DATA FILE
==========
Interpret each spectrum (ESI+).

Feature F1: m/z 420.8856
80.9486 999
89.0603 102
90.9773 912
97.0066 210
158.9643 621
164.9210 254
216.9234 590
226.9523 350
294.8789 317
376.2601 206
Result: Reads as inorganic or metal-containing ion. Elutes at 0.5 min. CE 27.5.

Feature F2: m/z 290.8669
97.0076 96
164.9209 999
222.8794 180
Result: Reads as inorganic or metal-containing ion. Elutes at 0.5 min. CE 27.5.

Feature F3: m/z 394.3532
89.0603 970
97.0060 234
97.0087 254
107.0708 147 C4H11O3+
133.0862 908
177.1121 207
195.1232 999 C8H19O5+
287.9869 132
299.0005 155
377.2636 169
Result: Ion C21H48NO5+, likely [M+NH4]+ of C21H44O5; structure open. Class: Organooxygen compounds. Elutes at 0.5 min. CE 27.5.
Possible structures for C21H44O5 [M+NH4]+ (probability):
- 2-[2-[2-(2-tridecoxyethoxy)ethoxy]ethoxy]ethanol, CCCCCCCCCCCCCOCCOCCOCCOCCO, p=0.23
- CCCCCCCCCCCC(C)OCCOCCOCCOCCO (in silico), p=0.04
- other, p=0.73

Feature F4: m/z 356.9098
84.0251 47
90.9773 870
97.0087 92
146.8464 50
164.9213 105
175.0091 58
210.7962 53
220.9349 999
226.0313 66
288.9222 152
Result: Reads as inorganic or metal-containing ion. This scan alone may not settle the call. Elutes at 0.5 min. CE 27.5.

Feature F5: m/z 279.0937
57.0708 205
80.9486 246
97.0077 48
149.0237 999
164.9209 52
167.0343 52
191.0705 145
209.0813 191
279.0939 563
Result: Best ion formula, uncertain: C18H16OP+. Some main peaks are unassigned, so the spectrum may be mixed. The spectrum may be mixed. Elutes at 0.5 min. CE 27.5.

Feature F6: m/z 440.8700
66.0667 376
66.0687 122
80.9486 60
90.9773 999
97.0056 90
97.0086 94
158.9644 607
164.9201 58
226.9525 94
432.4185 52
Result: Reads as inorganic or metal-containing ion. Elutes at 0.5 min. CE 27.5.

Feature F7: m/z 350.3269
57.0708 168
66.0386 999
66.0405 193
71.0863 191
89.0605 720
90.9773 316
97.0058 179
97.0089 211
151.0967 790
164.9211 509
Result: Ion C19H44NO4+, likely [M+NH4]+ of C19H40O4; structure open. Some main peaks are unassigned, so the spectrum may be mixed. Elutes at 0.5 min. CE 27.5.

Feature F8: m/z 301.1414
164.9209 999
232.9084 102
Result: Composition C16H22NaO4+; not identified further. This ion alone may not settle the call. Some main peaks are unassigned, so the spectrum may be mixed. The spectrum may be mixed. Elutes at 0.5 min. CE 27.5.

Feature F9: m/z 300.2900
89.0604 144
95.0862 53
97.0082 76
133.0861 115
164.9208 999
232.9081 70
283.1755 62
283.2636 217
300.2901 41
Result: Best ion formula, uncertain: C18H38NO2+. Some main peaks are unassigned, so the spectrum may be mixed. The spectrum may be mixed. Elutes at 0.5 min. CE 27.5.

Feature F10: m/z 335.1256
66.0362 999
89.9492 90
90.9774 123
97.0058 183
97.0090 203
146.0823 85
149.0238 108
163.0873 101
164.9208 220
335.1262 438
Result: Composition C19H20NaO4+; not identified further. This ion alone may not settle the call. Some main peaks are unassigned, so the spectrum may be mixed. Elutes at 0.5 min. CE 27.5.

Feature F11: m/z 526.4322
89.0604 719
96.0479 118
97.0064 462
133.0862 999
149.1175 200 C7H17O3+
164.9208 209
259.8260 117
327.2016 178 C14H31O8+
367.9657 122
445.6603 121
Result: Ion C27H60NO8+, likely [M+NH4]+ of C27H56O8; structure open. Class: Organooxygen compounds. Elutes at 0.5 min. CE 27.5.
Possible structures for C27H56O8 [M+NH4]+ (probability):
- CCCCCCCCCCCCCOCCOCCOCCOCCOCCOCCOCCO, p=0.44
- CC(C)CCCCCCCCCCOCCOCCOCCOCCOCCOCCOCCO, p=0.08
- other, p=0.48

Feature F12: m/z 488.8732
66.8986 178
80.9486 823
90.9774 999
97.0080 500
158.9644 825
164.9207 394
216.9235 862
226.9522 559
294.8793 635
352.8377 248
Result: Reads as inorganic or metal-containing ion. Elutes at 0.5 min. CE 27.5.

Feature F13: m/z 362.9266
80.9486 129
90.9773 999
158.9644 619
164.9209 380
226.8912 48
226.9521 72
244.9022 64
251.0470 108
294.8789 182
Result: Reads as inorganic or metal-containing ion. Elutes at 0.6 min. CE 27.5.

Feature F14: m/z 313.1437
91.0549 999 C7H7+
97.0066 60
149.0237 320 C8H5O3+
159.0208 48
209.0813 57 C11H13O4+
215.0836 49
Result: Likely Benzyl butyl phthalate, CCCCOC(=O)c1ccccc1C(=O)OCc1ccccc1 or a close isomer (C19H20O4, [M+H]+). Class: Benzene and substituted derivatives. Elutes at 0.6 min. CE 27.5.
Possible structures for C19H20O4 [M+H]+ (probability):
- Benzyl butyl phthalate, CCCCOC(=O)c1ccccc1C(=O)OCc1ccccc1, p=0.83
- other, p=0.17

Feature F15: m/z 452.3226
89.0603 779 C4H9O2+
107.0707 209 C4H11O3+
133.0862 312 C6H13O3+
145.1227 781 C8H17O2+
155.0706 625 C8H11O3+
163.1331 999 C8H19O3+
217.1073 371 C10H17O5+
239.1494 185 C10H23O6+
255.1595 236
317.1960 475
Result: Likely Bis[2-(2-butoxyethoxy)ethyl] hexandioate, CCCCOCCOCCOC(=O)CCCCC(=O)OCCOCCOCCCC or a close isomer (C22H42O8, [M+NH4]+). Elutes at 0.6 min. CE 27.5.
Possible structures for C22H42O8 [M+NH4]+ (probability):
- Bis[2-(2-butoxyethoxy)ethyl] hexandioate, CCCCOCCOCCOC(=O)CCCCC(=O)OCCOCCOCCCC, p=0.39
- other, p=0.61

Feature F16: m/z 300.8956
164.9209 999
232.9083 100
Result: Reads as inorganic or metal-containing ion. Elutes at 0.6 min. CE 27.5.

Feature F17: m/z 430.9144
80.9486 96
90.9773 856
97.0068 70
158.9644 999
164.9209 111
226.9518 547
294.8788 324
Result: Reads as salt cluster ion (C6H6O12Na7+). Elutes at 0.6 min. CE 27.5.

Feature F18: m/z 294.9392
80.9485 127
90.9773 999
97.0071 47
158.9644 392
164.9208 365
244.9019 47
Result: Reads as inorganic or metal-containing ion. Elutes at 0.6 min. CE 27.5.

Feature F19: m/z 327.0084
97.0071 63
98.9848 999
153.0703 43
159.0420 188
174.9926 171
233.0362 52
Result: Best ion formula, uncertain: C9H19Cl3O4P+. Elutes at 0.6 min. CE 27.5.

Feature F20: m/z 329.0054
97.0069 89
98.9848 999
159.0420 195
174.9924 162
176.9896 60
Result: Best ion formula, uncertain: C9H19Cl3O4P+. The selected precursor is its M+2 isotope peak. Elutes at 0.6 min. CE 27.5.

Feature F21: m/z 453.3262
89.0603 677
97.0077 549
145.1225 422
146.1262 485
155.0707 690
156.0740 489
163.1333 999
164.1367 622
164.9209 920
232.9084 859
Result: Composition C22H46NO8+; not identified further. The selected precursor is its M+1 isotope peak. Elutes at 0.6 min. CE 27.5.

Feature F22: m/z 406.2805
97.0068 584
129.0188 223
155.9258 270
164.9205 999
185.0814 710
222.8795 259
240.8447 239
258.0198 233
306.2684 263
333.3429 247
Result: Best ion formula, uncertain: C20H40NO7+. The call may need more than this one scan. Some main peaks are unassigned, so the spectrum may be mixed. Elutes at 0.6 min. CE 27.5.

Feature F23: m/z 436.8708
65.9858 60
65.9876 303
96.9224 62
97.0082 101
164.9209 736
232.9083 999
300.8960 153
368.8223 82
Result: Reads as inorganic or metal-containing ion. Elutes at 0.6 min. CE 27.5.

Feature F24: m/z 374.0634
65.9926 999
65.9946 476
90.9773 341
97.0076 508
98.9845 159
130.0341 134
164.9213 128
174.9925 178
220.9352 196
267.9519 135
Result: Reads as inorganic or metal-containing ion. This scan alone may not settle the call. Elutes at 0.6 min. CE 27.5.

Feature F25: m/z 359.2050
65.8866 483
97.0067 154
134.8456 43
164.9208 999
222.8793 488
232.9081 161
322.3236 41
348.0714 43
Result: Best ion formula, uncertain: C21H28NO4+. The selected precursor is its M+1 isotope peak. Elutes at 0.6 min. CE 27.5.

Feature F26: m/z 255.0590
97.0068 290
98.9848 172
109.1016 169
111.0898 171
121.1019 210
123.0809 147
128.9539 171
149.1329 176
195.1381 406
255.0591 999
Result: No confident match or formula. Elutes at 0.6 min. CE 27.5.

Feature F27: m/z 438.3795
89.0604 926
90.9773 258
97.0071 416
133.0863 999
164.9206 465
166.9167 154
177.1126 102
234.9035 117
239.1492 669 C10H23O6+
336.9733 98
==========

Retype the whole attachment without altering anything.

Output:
Interpret each spectrum (ESI+).

Feature F1: m/z 420.8856
80.9486 999
89.0603 102
90.9773 912
97.0066 210
158.9643 621
164.9210 254
216.9234 590
226.9523 350
294.8789 317
376.2601 206
Result: Reads as inorganic or metal-containing ion. Elutes at 0.5 min. CE 27.5.

Feature F2: m/z 290.8669
97.0076 96
164.9209 999
222.8794 180
Result: Reads as inorganic or metal-containing ion. Elutes at 0.5 min. CE 27.5.

Feature F3: m/z 394.3532
89.0603 970
97.0060 234
97.0087 254
107.0708 147 C4H11O3+
133.0862 908
177.1121 207
195.1232 999 C8H19O5+
287.9869 132
299.0005 155
377.2636 169
Result: Ion C21H48NO5+, likely [M+NH4]+ of C21H44O5; structure open. Class: Organooxygen compounds. Elutes at 0.5 min. CE 27.5.
Possible structures for C21H44O5 [M+NH4]+ (probability):
- 2-[2-[2-(2-tridecoxyethoxy)ethoxy]ethoxy]ethanol, CCCCCCCCCCCCCOCCOCCOCCOCCO, p=0.23
- CCCCCCCCCCCC(C)OCCOCCOCCOCCO (in silico), p=0.04
- other, p=0.73

Feature F4: m/z 356.9098
84.0251 47
90.9773 870
97.0087 92
146.8464 50
164.9213 105
175.0091 58
210.7962 53
220.9349 999
226.0313 66
288.9222 152
Result: Reads as inorganic or metal-containing ion. This scan alone may not settle the call. Elutes at 0.5 min. CE 27.5.

Feature F5: m/z 279.0937
57.0708 205
80.9486 246
97.0077 48
149.0237 999
164.9209 52
167.0343 52
191.0705 145
209.0813 191
279.0939 563
Result: Best ion formula, uncertain: C18H16OP+. Some main peaks are unassigned, so the spectrum may be mixed. The spectrum may be mixed. Elutes at 0.5 min. CE 27.5.

Feature F6: m/z 440.8700
66.0667 376
66.0687 122
80.9486 60
90.9773 999
97.0056 90
97.0086 94
158.9644 607
164.9201 58
226.9525 94
432.4185 52
Result: Reads as inorganic or metal-containing ion. Elutes at 0.5 min. CE 27.5.

Feature F7: m/z 350.3269
57.0708 168
66.0386 999
66.0405 193
71.0863 191
89.0605 720
90.9773 316
97.0058 179
97.0089 211
151.0967 790
164.9211 509
Result: Ion C19H44NO4+, likely [M+NH4]+ of C19H40O4; structure open. Some main peaks are unassigned, so the spectrum may be mixed. Elutes at 0.5 min. CE 27.5.

Feature F8: m/z 301.1414
164.9209 999
232.9084 102
Result: Composition C16H22NaO4+; not identified further. This ion alone may not settle the call. Some main peaks are unassigned, so the spectrum may be mixed. The spectrum may be mixed. Elutes at 0.5 min. CE 27.5.

Feature F9: m/z 300.2900
89.0604 144
95.0862 53
97.0082 76
133.0861 115
164.9208 999
232.9081 70
283.1755 62
283.2636 217
300.2901 41
Result: Best ion formula, uncertain: C18H38NO2+. Some main peaks are unassigned, so the spectrum may be mixed. The spectrum may be mixed. Elutes at 0.5 min. CE 27.5.

Feature F10: m/z 335.1256
66.0362 999
89.9492 90
90.9774 123
97.0058 183
97.0090 203
146.0823 85
149.0238 108
163.0873 101
164.9208 220
335.1262 438
Result: Composition C19H20NaO4+; not identified further. This ion alone may not settle the call. Some main peaks are unassigned, so the spectrum may be mixed. Elutes at 0.5 min. CE 27.5.

Feature F11: m/z 526.4322
89.0604 719
96.0479 118
97.0064 462
133.0862 999
149.1175 200 C7H17O3+
164.9208 209
259.8260 117
327.2016 178 C14H31O8+
367.9657 122
445.6603 121
Result: Ion C27H60NO8+, likely [M+NH4]+ of C27H56O8; structure open. Class: Organooxygen compounds. Elutes at 0.5 min. CE 27.5.
Possible structures for C27H56O8 [M+NH4]+ (probability):
- CCCCCCCCCCCCCOCCOCCOCCOCCOCCOCCOCCO, p=0.44
- CC(C)CCCCCCCCCCOCCOCCOCCOCCOCCOCCOCCO, p=0.08
- other, p=0.48

Feature F12: m/z 488.8732
66.8986 178
80.9486 823
90.9774 999
97.0080 500
158.9644 825
164.9207 394
216.9235 862
226.9522 559
294.8793 635
352.8377 248
Result: Reads as inorganic or metal-containing ion. Elutes at 0.5 min. CE 27.5.

Feature F13: m/z 362.9266
80.9486 129
90.9773 999
158.9644 619
164.9209 380
226.8912 48
226.9521 72
244.9022 64
251.0470 108
294.8789 182
Result: Reads as inorganic or metal-containing ion. Elutes at 0.6 min. CE 27.5.

Feature F14: m/z 313.1437
91.0549 999 C7H7+
97.0066 60
149.0237 320 C8H5O3+
159.0208 48
209.0813 57 C11H13O4+
215.0836 49
Result: Likely Benzyl butyl phthalate, CCCCOC(=O)c1ccccc1C(=O)OCc1ccccc1 or a close isomer (C19H20O4, [M+H]+). Class: Benzene and substituted derivatives. Elutes at 0.6 min. CE 27.5.
Possible structures for C19H20O4 [M+H]+ (probability):
- Benzyl butyl phthalate, CCCCOC(=O)c1ccccc1C(=O)OCc1ccccc1, p=0.83
- other, p=0.17

Feature F15: m/z 452.3226
89.0603 779 C4H9O2+
107.0707 209 C4H11O3+
133.0862 312 C6H13O3+
145.1227 781 C8H17O2+
155.0706 625 C8H11O3+
163.1331 999 C8H19O3+
217.1073 371 C10H17O5+
239.1494 185 C10H23O6+
255.1595 236
317.1960 475
Result: Likely Bis[2-(2-butoxyethoxy)ethyl] hexandioate, CCCCOCCOCCOC(=O)CCCCC(=O)OCCOCCOCCCC or a close isomer (C22H42O8, [M+NH4]+). Elutes at 0.6 min. CE 27.5.
Possible structures for C22H42O8 [M+NH4]+ (probability):
- Bis[2-(2-butoxyethoxy)ethyl] hexandioate, CCCCOCCOCCOC(=O)CCCCC(=O)OCCOCCOCCCC, p=0.39
- other, p=0.61

Feature F16: m/z 300.8956
164.9209 999
232.9083 100
Result: Reads as inorganic or metal-containing ion. Elutes at 0.6 min. CE 27.5.

Feature F17: m/z 430.9144
80.9486 96
90.9773 856
97.0068 70
158.9644 999
164.9209 111
226.9518 547
294.8788 324
Result: Reads as salt cluster ion (C6H6O12Na7+). Elutes at 0.6 min. CE 27.5.

Feature F18: m/z 294.9392
80.9485 127
90.9773 999
97.0071 47
158.9644 392
164.9208 365
244.9019 47
Result: Reads as inorganic or metal-containing ion. Elutes at 0.6 min. CE 27.5.

Feature F19: m/z 327.0084
97.0071 63
98.9848 999
153.0703 43
159.0420 188
174.9926 171
233.0362 52
Result: Best ion formula, uncertain: C9H19Cl3O4P+. Elutes at 0.6 min. CE 27.5.

Feature F20: m/z 329.0054
97.0069 89
98.9848 999
159.0420 195
174.9924 162
176.9896 60
Result: Best ion formula, uncertain: C9H19Cl3O4P+. The selected precursor is its M+2 isotope peak. Elutes at 0.6 min. CE 27.5.

Feature F21: m/z 453.3262
89.0603 677
97.0077 549
145.1225 422
146.1262 485
155.0707 690
156.0740 489
163.1333 999
164.1367 622
164.9209 920
232.9084 859
Result: Composition C22H46NO8+; not identified further. The selected precursor is its M+1 isotope peak. Elutes at 0.6 min. CE 27.5.

Feature F22: m/z 406.2805
97.0068 584
129.0188 223
155.9258 270
164.9205 999
185.0814 710
222.8795 259
240.8447 239
258.0198 233
306.2684 263
333.3429 247
Result: Best ion formula, uncertain: C20H40NO7+. The call may need more than this one scan. Some main peaks are unassigned, so the spectrum may be mixed. Elutes at 0.6 min. CE 27.5.

Feature F23: m/z 436.8708
65.9858 60
65.9876 303
96.9224 62
97.0082 101
164.9209 736
232.9083 999
300.8960 153
368.8223 82
Result: Reads as inorganic or metal-containing ion. Elutes at 0.6 min. CE 27.5.

Feature F24: m/z 374.0634
65.9926 999
65.9946 476
90.9773 341
97.0076 508
98.9845 159
130.0341 134
164.9213 128
174.9925 178
220.9352 196
267.9519 135
Result: Reads as inorganic or metal-containing ion. This scan alone may not settle the call. Elutes at 0.6 min. CE 27.5.

Feature F25: m/z 359.2050
65.8866 483
97.0067 154
134.8456 43
164.9208 999
222.8793 488
232.9081 161
322.3236 41
348.0714 43
Result: Best ion formula, uncertain: C21H28NO4+. The selected precursor is its M+1 isotope peak. Elutes at 0.6 min. CE 27.5.

Feature F26: m/z 255.0590
97.0068 290
98.9848 172
109.1016 169
111.0898 171
121.1019 210
123.0809 147
128.9539 171
149.1329 176
195.1381 406
255.0591 999
Result: No confident match or formula. Elutes at 0.6 min. CE 27.5.

Feature F27: m/z 438.3795
89.0604 926
90.9773 258
97.0071 416
133.0863 999
164.9206 465
166.9167 154
177.1126 102
234.9035 117
239.1492 669 C10H23O6+
336.9733 98